Out of the swampy murk at Carlos Avery Wildlife Management Area near Columbus, Minn., green tufts of grass are starting to pop out of ponds. It's beginning to look a lot like spring. If you close your eyes, it's beginning to sound even more like spring.
The frogs are out. Spring peepers, boreal chorus frogs, and wood frogs are all practicing their mating calls.
Jeff LeClere works for the county biological survey arm of the Department of Natural Resources. He grew up in Iowa, where he had an early interest in dinosaurs, and when he found out his backyard was never going to house a T-Rex, he switched his focus to reptiles and amphibians.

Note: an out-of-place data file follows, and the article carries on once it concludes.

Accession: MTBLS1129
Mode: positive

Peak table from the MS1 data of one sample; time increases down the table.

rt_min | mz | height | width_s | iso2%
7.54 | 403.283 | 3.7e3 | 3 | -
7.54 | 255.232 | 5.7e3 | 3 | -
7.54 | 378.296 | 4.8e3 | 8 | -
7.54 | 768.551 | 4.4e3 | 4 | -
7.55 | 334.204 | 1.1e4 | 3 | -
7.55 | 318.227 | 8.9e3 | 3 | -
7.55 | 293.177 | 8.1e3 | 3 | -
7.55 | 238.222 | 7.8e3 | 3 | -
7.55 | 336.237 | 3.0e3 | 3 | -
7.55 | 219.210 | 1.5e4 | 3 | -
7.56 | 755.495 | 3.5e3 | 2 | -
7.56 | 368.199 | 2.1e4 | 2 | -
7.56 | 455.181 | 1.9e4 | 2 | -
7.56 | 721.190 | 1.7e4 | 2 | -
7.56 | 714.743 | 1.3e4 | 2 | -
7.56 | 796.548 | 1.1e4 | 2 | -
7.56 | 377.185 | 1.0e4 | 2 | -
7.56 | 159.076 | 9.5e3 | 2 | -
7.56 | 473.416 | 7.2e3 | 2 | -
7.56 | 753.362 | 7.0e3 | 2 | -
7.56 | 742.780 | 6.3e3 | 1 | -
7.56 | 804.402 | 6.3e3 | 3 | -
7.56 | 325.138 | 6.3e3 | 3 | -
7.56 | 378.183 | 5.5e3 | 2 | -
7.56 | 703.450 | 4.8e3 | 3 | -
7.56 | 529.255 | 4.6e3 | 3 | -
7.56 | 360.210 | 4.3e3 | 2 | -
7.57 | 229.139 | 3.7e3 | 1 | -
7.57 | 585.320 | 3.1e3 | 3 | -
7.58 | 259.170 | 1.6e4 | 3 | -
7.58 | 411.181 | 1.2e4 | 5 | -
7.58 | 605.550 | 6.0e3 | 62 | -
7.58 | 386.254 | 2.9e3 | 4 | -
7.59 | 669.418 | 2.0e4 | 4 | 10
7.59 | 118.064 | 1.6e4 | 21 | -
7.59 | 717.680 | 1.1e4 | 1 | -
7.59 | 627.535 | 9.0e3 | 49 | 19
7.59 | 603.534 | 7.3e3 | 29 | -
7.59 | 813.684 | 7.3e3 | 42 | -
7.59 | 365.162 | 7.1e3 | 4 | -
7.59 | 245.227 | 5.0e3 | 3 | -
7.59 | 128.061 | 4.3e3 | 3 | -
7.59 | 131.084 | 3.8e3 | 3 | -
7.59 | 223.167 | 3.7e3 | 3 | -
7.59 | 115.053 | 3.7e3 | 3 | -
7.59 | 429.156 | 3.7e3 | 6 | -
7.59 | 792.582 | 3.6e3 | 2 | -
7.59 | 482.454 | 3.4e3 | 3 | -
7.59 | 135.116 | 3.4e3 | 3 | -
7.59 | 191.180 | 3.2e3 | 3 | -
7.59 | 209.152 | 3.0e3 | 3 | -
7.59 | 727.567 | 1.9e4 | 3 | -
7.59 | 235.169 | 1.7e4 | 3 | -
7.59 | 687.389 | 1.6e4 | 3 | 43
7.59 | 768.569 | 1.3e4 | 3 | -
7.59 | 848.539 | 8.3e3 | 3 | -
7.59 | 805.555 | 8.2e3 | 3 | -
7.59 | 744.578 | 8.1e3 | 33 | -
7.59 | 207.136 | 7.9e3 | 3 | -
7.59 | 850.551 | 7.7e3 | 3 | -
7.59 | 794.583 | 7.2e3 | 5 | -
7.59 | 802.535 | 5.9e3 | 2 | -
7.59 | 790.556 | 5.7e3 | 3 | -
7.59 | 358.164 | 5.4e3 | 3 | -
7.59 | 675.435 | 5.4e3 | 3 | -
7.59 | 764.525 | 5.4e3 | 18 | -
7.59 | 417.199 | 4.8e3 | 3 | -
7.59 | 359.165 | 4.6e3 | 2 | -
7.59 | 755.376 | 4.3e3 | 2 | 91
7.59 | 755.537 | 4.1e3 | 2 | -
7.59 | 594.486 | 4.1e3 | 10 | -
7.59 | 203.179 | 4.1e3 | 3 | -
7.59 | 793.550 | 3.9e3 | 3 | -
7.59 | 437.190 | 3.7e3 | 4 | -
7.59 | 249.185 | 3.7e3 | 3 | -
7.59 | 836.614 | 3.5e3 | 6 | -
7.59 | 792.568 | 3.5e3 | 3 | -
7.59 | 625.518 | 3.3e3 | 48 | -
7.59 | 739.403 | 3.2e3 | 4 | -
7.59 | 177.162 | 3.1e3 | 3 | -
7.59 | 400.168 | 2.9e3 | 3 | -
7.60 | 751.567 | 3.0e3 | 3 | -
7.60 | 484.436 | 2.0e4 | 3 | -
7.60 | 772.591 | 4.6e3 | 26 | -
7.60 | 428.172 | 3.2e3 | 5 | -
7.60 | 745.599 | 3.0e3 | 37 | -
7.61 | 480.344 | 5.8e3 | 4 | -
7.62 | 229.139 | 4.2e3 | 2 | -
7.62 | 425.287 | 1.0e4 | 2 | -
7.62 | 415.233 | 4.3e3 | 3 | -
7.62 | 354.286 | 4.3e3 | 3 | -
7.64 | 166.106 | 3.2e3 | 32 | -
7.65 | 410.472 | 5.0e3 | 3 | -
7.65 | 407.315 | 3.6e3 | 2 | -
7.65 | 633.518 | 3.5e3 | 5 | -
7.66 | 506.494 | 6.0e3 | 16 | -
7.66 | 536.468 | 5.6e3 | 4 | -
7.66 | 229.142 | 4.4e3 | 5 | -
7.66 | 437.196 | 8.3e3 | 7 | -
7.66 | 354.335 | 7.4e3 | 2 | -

LeClere remembers walking along streams, and turning over rocks looking for snakes and frogs.
LeClere's childhood hobbies have come full circle, because he's now an amphibian and reptile specialist for the DNR. Part of his job is to seek out where different Minnesota frog and snake species are living.
LeClere says almost all the frog calls people hear are "advertisement calls" given by males to lure a mate. Judging from the noise level at Carlos Avery, there are a lot of lovelorn frogs out there.